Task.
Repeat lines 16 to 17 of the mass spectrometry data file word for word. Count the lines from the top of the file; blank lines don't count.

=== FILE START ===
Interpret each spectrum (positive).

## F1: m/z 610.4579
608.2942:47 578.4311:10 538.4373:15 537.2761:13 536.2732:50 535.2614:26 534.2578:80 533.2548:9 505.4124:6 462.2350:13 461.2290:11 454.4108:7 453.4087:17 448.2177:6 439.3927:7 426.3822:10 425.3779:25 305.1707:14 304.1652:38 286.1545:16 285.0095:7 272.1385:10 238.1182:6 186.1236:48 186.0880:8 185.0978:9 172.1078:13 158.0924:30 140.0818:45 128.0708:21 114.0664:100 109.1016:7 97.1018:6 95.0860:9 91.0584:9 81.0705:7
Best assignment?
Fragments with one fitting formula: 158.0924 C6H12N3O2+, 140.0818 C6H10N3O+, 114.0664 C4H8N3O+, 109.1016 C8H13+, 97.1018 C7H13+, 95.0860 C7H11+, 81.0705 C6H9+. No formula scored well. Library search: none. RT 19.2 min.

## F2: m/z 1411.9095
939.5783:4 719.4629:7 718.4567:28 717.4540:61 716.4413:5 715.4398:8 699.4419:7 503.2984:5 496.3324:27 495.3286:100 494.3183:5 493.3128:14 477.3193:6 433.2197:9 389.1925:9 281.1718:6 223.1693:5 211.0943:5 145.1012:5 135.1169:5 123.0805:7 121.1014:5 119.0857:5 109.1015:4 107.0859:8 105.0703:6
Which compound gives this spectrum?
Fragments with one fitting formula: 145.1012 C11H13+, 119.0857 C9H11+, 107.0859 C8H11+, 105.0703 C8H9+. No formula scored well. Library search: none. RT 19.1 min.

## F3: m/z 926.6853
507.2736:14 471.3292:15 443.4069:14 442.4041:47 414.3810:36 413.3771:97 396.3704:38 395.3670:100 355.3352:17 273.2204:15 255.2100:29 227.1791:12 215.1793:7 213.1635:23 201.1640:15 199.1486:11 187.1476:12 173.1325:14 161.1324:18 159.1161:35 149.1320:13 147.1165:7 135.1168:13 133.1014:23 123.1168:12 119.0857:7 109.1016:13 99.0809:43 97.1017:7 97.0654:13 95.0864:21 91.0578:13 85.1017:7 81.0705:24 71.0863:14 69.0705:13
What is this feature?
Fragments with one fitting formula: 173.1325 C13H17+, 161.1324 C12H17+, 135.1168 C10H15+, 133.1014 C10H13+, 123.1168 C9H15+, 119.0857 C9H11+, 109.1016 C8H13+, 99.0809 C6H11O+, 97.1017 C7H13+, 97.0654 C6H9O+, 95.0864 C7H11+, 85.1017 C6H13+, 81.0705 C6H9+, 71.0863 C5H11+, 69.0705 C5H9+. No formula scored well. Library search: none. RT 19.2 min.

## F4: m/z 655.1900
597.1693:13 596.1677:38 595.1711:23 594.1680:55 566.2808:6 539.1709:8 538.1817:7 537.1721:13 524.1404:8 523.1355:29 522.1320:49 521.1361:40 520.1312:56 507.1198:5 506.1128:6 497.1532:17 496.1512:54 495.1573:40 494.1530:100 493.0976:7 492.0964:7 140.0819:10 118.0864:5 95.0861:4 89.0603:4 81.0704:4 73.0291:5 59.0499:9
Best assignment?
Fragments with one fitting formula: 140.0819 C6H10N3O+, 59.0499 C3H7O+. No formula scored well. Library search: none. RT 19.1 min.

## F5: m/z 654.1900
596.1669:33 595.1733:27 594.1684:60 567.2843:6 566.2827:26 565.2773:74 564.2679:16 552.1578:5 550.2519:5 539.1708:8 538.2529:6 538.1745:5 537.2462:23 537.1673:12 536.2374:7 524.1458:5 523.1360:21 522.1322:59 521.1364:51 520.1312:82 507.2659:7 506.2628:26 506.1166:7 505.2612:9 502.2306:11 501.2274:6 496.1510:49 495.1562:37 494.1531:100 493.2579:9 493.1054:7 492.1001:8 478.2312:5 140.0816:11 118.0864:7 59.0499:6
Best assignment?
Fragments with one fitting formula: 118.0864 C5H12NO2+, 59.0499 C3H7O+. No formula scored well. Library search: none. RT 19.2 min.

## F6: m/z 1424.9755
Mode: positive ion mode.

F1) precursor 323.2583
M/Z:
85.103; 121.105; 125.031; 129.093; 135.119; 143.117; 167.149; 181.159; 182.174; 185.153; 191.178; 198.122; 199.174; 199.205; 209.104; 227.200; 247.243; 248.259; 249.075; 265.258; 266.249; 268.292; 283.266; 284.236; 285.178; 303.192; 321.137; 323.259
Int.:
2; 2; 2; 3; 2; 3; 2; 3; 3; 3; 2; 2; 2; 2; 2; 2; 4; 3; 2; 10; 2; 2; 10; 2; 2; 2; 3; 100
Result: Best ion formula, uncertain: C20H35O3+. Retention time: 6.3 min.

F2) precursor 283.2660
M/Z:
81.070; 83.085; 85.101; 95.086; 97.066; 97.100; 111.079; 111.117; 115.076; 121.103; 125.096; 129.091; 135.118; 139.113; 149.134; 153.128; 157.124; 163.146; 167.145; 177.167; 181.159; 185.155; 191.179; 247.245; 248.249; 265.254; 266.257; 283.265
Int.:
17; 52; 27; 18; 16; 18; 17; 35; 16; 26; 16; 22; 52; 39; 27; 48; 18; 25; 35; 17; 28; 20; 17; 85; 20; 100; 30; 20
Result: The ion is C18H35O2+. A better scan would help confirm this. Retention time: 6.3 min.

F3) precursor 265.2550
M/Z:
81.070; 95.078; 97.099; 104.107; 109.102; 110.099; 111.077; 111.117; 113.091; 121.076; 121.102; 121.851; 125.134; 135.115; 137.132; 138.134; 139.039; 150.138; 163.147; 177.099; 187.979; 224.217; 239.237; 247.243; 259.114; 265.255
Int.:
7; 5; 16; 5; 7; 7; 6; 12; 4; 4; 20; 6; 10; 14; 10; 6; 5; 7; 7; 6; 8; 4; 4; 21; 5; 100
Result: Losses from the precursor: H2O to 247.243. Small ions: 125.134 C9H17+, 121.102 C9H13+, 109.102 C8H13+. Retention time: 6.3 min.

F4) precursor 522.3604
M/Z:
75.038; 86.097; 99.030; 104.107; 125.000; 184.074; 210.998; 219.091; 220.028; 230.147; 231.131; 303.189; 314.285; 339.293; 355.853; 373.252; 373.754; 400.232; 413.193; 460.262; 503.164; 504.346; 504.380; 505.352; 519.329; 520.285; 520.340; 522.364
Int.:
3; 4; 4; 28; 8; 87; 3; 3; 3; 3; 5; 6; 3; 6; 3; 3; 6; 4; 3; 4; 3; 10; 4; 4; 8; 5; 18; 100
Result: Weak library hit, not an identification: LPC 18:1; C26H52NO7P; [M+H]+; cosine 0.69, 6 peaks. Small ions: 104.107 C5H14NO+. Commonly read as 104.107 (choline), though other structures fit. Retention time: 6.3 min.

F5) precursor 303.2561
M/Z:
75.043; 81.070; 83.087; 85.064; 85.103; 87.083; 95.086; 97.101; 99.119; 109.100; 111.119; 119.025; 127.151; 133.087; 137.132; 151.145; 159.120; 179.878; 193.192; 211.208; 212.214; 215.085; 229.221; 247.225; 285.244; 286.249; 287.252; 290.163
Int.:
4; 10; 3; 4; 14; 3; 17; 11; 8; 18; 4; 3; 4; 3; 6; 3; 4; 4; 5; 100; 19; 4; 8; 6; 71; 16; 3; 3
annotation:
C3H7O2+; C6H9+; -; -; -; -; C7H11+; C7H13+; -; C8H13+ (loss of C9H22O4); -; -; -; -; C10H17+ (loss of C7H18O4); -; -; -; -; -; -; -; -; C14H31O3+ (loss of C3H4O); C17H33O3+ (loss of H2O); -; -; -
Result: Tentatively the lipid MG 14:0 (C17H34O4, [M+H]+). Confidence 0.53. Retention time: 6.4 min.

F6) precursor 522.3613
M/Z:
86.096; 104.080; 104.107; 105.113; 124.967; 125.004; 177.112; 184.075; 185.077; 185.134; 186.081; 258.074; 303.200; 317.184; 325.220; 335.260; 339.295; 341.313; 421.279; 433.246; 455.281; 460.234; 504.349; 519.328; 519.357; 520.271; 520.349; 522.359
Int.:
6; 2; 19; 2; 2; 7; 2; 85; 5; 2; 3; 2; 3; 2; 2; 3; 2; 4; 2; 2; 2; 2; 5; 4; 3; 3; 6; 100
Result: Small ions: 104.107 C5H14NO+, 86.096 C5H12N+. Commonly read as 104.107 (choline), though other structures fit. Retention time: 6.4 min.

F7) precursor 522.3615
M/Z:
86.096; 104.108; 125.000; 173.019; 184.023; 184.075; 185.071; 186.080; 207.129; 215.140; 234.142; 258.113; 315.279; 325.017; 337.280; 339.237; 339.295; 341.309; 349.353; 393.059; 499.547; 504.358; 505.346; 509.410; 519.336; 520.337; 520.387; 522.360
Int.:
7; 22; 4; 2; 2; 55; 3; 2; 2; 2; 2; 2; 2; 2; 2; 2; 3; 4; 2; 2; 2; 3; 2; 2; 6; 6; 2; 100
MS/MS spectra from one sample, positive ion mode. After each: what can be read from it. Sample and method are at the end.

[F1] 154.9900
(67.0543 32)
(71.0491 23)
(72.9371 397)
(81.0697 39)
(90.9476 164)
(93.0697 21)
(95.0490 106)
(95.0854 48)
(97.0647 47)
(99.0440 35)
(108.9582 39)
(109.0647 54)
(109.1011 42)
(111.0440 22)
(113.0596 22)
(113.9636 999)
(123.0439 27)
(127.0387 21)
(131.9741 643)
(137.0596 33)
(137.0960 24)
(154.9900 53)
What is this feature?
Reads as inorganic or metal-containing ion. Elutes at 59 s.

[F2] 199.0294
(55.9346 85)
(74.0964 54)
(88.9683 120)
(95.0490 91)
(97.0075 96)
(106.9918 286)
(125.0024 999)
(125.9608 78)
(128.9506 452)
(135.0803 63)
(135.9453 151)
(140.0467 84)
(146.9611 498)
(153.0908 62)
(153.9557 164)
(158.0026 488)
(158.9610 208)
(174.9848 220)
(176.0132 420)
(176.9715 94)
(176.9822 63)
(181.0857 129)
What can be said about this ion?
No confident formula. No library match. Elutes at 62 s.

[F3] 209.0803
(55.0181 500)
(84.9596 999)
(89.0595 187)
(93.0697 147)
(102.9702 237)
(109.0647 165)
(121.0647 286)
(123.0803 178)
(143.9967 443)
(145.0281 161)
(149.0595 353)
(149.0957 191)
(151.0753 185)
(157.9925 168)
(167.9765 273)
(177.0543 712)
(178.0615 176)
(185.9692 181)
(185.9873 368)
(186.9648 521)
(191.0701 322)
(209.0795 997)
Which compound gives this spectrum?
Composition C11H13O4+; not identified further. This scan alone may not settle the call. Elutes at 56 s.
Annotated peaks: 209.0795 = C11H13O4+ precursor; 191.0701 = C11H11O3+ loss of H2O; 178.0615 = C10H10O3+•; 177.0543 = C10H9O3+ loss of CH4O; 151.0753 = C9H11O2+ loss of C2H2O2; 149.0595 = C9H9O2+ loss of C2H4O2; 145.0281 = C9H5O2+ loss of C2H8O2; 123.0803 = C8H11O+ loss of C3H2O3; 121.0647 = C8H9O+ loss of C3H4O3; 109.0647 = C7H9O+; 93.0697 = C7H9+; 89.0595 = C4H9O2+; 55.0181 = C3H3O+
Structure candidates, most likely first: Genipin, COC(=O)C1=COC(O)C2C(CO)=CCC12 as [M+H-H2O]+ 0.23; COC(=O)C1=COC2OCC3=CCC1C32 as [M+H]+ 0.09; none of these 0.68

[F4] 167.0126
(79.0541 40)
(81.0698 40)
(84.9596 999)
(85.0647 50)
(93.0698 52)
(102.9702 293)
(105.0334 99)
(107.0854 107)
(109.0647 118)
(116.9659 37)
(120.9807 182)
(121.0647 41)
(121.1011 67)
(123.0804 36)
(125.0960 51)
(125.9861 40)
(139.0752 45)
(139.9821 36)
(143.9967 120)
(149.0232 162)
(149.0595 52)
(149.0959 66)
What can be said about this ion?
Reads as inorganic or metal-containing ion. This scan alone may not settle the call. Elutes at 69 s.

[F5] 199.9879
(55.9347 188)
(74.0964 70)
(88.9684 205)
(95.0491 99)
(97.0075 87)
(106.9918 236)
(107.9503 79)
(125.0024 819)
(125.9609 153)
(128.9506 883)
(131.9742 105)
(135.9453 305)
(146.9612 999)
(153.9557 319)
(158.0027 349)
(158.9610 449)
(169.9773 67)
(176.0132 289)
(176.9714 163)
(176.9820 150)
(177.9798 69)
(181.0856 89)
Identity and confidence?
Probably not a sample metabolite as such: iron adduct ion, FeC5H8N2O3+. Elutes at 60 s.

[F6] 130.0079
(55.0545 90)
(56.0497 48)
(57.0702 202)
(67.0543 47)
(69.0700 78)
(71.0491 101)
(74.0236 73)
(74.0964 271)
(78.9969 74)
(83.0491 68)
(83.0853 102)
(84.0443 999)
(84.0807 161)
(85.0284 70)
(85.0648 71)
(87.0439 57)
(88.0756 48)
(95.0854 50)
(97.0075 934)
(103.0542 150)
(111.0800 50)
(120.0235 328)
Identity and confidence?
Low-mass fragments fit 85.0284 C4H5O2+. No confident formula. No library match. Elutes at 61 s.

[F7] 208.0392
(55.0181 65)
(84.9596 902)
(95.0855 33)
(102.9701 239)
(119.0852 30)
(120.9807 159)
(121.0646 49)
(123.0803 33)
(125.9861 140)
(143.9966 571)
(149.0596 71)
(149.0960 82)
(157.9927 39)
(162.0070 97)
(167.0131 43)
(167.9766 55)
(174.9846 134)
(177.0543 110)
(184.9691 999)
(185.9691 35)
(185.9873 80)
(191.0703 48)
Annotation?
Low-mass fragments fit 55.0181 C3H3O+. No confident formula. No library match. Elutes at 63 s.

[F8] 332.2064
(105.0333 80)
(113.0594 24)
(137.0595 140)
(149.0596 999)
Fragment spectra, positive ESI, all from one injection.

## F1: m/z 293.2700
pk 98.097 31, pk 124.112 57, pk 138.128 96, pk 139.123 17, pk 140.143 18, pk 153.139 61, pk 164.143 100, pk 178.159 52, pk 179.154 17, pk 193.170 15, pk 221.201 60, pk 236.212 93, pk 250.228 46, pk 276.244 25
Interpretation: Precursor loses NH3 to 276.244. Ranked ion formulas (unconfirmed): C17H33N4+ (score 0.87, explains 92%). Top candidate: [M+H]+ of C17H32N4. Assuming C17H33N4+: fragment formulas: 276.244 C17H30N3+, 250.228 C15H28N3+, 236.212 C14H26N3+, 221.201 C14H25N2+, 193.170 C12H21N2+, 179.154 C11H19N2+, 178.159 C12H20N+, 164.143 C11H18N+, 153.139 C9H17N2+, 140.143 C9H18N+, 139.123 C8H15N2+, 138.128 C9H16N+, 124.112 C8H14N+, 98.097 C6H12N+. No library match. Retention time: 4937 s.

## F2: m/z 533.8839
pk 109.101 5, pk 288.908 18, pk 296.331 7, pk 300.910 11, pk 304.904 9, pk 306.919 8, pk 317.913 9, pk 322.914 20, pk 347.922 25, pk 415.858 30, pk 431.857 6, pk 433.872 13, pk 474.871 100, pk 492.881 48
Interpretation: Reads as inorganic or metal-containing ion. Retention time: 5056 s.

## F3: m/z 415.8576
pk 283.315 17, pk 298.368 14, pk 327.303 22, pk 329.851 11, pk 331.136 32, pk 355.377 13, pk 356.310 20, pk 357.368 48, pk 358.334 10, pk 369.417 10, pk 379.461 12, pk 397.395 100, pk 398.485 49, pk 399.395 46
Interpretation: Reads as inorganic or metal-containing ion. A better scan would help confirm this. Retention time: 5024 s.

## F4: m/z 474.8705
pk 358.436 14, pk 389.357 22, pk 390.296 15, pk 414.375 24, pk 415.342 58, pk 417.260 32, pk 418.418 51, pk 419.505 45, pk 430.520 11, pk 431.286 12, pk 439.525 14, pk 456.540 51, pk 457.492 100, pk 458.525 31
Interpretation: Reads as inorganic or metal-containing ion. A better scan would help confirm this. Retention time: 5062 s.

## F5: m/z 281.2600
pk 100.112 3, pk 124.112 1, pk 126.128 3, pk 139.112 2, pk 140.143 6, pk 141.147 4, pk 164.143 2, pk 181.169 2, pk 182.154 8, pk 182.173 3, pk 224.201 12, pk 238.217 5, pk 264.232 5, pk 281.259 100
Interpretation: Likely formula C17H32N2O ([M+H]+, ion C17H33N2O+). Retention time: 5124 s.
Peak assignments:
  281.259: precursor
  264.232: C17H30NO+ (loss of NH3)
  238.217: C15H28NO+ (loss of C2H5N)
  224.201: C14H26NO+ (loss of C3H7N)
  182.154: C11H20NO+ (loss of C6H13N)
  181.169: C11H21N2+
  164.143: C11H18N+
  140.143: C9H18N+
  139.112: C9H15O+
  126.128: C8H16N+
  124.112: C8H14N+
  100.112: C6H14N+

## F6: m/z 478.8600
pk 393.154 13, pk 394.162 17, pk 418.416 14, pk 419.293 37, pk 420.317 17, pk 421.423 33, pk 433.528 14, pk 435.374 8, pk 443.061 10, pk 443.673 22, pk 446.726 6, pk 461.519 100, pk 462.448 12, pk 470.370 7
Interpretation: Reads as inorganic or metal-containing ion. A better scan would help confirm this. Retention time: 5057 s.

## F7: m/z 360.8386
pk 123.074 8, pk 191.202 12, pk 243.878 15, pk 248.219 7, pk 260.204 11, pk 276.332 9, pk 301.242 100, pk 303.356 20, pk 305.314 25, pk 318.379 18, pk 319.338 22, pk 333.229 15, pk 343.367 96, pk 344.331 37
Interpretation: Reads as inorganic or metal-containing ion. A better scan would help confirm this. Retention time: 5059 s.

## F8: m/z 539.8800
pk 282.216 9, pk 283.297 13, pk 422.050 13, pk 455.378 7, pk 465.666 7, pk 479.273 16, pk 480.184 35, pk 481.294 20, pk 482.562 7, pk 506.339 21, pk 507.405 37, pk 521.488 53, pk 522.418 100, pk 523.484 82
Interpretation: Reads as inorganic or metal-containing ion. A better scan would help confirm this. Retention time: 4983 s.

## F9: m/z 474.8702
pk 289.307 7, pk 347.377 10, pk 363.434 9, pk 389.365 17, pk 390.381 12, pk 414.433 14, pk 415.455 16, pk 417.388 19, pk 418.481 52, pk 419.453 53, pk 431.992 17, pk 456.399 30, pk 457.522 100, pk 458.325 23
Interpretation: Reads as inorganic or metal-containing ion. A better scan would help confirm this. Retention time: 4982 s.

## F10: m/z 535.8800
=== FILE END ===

Best assignment?
Fragments with one fitting formula: 140.0819 C6H10N3O+, 59.0499 C3H7O+. No formula scored well. Library search: none. RT 19.1 min.